Tuesday July 23, 2024

No longer resilient

By Mansoor Ahmad
January 08, 2021

LAHORE: No business prospers in uncertainty. Businessmen are not sure as to when the government would be able to balance its budget or will the governance issues ever be resolved.

Businesses need clarity; the government must come out with a solid and transparent long-term growth prospective aimed at addressing the inadequacies in the system. We cannot call economic performance satisfactory if the economy is mired with trade deficit, fiscal deficit, inflation, and low or no budget for development.

Our imports are double than our exports. Fiscal deficit has gone out of hand adding to already huge government debt.

Current inflation of eight percent is unbearable, and is adding to the woes of businesses and public, who had been facing double digit inflation for two years.

This is topped by slashed public sector development programmes, as we do not have resources to finance development work and we take more loans for non-development expenses than development projects.

Our tax to GDP ratio is too low, energy shortfall is acute and we need to import gas under a plan and not on an ad-hoc basis. Pakistan’s bank mark-up is still high, which is the reason for almost no uptake of credit by the private sector. Unemployment is on constant rise too.

Massive misgovernance in the last two decades has systematically de-industrialised the country. The productivity of major agricultural crops is constantly declining.

We are not comfortable to trade with any of our neighbours. Our hope of becoming a trade corridor has been shattered.

The aspiration to relocate Chinese textile industry to Pakistan remains unfulfilled. China in the meanwhile has relocated its unviable textile industries to Vietnam, Cambodia, and some even to Bangladesh.

Governance has further deteriorated during the 30 months tenure of this regime. Active corrupts have been given free hand to fleece the consumers.

The increase in sugar, wheat, and oil rates have siphoned out over Rs1.5 trillion from the pockets of the electorate. An equivalent amount is thrown down the drain by loss-making public-sector enterprises.

Businessmen are not sure whether the interest rates would remain stable, go up or down.

They are confused whether to invest in industry, or trade in commodities or divert their resources towards the service sector or park their money in real estate.

Only the government planners have the answer to these probing questions. When would we graduate to being high-tech high value exporters, instead of being commodity or low value-added exporters?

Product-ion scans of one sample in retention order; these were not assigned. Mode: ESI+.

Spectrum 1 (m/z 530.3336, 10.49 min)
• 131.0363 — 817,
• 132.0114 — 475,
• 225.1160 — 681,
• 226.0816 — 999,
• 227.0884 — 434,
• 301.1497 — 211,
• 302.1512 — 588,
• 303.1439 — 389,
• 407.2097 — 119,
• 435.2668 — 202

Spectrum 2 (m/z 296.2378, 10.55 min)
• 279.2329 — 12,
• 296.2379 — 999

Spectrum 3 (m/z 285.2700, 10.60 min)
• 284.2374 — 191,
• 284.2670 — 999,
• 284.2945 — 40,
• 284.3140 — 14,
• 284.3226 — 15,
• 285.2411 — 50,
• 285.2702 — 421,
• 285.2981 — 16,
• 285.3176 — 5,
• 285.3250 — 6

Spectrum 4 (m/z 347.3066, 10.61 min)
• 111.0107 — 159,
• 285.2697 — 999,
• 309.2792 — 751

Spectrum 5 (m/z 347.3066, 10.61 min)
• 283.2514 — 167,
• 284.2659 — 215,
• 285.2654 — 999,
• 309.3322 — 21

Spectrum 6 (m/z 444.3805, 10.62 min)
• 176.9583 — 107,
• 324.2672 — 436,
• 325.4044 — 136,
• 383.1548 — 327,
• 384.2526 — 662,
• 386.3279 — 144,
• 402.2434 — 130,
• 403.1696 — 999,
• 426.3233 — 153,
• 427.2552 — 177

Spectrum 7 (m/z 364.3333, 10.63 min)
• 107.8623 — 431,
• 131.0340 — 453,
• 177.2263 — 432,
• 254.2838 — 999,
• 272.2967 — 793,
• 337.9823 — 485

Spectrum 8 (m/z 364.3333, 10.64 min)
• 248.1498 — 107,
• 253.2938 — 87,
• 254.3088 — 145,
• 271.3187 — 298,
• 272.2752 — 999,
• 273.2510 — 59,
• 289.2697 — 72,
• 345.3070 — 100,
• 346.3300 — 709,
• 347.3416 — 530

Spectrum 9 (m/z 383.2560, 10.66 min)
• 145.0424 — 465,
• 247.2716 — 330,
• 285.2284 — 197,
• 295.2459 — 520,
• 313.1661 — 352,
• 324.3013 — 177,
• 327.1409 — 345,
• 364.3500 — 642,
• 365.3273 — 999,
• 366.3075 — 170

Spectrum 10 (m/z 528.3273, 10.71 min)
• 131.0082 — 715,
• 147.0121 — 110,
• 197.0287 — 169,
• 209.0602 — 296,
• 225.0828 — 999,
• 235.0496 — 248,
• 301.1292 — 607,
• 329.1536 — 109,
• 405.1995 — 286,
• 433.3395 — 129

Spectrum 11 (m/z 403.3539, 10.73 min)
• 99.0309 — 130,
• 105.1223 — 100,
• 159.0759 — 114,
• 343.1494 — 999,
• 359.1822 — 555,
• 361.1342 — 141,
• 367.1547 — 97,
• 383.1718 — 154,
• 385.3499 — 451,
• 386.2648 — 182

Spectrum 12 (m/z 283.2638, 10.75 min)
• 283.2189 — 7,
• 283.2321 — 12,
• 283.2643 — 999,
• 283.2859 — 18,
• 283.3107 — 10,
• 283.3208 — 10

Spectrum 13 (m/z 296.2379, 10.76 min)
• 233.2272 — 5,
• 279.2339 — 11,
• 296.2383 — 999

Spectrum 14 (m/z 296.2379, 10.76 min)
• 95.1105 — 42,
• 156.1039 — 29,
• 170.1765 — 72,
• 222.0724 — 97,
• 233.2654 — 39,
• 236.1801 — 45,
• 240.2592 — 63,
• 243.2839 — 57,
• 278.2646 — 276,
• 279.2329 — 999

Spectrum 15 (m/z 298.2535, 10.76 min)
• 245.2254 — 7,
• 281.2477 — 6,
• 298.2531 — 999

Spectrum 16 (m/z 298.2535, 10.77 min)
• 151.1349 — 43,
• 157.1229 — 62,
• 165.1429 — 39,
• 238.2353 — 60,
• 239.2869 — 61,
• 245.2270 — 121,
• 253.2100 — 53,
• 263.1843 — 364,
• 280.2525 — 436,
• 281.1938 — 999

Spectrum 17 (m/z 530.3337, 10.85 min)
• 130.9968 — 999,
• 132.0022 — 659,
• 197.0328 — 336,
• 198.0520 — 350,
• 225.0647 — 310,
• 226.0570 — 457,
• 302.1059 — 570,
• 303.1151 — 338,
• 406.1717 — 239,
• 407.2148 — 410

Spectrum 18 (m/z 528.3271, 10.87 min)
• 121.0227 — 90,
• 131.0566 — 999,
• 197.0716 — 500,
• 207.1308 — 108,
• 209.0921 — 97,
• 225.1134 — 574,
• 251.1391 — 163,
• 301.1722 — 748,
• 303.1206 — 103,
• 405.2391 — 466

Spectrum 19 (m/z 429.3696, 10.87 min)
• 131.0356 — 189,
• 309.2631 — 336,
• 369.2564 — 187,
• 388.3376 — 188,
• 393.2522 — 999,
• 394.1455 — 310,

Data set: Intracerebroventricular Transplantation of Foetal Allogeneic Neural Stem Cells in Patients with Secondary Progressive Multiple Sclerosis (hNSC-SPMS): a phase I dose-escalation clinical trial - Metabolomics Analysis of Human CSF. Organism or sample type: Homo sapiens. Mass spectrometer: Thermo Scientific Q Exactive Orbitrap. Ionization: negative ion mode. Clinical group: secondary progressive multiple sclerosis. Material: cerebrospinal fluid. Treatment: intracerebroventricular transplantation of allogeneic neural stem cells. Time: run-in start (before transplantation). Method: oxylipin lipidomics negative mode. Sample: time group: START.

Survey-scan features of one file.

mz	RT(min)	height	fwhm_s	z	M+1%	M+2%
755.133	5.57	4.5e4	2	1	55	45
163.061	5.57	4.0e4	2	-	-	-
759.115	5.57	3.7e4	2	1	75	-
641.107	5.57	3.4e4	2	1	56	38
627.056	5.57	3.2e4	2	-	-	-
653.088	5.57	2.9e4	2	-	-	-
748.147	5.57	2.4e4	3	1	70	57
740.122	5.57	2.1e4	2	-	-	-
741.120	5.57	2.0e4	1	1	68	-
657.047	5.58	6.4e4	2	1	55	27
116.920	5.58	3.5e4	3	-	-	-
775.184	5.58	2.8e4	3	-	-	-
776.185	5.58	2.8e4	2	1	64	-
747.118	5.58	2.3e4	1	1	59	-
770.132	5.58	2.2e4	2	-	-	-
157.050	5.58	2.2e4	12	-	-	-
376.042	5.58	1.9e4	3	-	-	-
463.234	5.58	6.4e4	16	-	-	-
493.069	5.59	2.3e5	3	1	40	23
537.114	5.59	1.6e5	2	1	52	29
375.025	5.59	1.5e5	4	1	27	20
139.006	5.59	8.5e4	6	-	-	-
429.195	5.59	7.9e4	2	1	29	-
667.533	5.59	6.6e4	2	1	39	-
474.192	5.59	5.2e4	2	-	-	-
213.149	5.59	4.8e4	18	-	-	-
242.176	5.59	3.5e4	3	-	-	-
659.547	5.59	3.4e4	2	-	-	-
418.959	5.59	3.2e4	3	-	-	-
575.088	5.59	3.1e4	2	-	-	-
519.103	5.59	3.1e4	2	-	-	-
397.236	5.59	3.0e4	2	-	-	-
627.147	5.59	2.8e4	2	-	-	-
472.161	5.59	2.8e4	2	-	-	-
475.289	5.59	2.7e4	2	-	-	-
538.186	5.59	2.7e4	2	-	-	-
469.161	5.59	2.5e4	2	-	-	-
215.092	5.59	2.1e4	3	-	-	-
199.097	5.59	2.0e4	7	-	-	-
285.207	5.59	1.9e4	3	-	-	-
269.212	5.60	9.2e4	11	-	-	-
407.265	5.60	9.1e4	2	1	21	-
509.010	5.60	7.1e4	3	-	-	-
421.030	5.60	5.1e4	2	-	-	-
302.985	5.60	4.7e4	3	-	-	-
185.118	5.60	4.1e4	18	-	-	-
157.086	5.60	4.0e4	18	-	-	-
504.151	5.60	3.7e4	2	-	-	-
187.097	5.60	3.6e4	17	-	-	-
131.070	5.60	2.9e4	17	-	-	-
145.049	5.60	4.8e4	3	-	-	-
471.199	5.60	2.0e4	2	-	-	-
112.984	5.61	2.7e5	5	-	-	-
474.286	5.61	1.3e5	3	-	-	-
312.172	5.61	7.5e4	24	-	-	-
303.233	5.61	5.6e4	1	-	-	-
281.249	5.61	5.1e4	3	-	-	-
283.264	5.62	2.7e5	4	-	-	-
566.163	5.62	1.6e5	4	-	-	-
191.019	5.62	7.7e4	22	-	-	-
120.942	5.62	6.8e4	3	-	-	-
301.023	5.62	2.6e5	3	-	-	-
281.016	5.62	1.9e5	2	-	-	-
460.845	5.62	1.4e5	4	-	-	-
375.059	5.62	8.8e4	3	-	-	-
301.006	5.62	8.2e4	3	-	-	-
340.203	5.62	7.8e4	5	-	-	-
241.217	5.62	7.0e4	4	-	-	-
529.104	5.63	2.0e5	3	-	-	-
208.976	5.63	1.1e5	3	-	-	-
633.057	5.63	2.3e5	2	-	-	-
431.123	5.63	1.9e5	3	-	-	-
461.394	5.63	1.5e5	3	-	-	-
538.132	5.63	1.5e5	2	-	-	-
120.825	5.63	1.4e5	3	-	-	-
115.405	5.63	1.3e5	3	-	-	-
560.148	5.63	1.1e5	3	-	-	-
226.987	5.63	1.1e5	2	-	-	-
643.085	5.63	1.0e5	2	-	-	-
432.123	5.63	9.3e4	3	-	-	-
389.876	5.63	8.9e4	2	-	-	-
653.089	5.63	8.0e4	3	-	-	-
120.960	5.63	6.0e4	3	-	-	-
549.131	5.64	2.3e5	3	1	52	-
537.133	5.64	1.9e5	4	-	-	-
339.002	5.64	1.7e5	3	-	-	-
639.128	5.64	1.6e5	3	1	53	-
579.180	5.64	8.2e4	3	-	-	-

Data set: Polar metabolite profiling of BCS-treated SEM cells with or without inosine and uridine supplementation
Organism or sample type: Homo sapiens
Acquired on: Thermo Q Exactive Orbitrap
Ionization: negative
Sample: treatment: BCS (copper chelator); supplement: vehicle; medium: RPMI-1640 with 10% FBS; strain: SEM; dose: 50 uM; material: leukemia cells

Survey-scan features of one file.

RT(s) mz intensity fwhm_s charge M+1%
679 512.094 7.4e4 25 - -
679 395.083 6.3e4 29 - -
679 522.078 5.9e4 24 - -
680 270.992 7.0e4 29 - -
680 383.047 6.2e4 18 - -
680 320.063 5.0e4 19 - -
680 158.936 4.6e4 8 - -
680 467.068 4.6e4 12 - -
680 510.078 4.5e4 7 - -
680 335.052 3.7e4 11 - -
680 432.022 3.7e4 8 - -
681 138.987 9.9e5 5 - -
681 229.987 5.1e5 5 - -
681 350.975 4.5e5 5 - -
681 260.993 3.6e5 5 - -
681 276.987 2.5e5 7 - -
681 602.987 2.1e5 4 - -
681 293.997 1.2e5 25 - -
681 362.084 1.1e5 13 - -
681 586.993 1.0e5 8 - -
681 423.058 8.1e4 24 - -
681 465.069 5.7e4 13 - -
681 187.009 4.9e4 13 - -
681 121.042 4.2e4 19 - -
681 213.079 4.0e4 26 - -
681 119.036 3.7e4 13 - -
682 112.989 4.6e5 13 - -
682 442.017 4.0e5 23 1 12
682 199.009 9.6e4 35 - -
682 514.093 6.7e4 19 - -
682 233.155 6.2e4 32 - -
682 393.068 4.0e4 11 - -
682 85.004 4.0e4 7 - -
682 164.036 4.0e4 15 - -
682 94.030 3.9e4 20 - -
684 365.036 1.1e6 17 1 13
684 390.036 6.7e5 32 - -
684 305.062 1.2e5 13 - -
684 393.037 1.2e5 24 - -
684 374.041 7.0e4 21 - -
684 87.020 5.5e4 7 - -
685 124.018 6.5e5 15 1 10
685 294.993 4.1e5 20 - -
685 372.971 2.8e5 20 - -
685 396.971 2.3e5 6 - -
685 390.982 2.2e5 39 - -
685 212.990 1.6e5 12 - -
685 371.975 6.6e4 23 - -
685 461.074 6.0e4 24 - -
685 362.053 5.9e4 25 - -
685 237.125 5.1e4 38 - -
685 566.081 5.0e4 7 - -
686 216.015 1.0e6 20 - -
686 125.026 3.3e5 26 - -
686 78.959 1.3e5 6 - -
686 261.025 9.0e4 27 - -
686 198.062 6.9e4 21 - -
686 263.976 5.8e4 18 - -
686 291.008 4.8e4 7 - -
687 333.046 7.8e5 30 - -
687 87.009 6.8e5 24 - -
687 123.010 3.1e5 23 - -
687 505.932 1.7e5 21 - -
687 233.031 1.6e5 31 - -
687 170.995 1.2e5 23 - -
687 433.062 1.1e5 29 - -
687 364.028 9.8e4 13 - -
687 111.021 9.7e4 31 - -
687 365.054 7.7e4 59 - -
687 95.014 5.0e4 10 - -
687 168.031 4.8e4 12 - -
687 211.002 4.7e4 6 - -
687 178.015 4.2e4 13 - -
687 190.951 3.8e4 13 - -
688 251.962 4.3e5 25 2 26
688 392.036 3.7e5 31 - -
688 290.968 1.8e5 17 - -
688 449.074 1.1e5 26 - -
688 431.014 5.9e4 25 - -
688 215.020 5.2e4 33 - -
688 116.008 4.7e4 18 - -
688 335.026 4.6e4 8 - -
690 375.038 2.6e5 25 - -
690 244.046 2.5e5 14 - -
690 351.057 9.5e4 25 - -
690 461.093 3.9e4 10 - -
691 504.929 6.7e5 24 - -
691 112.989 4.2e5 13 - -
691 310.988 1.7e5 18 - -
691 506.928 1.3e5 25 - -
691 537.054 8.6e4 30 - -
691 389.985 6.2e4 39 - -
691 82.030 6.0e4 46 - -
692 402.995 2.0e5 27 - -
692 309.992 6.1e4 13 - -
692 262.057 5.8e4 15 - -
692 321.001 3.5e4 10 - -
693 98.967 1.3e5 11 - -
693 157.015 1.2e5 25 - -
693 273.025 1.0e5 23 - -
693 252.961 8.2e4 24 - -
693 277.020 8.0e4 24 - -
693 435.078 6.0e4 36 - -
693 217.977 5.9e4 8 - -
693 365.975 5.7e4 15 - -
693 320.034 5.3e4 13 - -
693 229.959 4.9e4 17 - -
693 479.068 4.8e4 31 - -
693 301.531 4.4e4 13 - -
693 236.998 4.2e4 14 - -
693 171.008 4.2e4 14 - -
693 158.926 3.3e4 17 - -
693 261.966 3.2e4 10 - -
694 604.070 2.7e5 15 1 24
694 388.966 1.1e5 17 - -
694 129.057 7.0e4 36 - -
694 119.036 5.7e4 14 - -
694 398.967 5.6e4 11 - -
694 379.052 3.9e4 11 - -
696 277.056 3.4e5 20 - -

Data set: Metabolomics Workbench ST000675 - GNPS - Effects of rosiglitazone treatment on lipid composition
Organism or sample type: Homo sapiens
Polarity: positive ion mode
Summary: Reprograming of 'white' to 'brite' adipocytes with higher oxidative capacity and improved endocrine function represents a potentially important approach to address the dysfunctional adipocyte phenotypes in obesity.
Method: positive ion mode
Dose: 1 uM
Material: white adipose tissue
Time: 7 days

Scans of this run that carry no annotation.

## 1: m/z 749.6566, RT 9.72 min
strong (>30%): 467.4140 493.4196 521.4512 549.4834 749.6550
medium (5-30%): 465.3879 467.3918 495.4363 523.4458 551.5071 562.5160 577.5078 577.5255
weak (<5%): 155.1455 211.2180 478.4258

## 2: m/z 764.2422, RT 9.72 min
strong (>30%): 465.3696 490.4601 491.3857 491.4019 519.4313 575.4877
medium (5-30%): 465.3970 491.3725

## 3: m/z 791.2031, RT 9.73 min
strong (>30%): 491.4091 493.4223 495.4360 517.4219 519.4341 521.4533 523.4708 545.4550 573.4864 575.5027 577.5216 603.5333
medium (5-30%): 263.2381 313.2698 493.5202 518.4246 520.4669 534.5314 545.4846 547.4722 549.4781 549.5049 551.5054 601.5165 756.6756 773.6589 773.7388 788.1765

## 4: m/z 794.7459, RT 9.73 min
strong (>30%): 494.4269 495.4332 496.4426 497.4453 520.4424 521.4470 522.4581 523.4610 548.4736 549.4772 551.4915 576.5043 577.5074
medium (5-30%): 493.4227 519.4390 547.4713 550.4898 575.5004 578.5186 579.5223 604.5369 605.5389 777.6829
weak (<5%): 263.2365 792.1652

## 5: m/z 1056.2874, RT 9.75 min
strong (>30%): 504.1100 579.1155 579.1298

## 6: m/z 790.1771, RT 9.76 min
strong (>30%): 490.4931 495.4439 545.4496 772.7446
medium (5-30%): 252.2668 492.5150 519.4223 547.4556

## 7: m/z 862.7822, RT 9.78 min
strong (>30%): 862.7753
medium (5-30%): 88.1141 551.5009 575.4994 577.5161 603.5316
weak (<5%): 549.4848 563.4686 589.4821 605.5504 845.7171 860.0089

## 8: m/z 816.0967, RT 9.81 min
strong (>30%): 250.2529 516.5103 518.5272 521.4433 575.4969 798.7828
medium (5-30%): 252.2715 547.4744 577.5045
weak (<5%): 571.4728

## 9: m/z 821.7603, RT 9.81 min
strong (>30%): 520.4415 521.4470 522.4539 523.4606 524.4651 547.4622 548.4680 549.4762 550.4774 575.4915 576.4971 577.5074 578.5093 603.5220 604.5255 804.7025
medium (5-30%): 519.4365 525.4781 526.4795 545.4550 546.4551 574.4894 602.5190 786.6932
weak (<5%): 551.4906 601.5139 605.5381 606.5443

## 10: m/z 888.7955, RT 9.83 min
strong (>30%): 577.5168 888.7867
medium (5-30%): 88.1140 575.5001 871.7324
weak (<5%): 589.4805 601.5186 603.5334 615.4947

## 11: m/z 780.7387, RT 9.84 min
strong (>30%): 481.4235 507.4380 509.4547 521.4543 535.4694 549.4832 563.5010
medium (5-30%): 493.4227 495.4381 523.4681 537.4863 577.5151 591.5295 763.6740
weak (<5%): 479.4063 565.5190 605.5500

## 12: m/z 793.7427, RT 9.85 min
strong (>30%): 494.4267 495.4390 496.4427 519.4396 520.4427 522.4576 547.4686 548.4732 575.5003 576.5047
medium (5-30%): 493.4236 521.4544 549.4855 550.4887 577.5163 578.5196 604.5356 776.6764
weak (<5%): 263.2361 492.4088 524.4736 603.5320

For how long would the agriculture sector remain the mainstay of our economy? In the current water and energy scenario, we cannot even expect sustained growth in agriculture. The uncertainty is so high that no one can predict what will happen in the next

45 days. Question agitating trade and industry and honest taxpayers is that will the non-taxpaying parliament always decide how to use taxpayers’ money without even consulting them.

Since the parliamentarians do not pay according to their lavish lifestyle, they do not mind imposing any regressive tax that may burden the downtrodden or annihilate the manufacturing sector.

The bureaucracy has been empowered to dole out exemptions to the influential through SROs against the principles of free market economy. Pakistan is adding around three million new workforces every year. Has any planning been done to engage them in productive work?

There is a dire need for a broad-based dialogue between the businesses, government, opposition, and the civil society so that a viable roadmap is in place for sustained irreversible economic growth.

We cannot afford to go down in history as a generation that ruined one of the most resilient economies of the region.

We proved our resilience in all natural or manmade disasters. Our economy stood tall after the 1965 Indo-Pak war. We remained on the growth path after the massive earthquake in 2005.

We were the first economy to resume normal economic activity after Covid-19. Our planners, politicians and businesses know the potential of Pakistan’s economy.

It is a pity that we are not exploiting the actual potential of our economy because of infighting and self-interest. It is high time that instead of mortgaging our next generation our political elite should think above self-interest and empower the rich nation with poor people through transparent, unified efforts in all fields of life.

Time is running out fast as nations recognising the importance of transparency are leaping ahead at a very fast pace by introducing e-governance.

We have seen India moving ahead of Pakistan economically in the last two decades (earlier our growth was much higher than India).

Bangladesh has swept past Pakistan through sustained long-term economic policies. It would be an uphill task to catch with these economies even if we grow at their pace. Our growth potential is much higher, and to re-emerge as the star economy of the region, we will have to grow faster.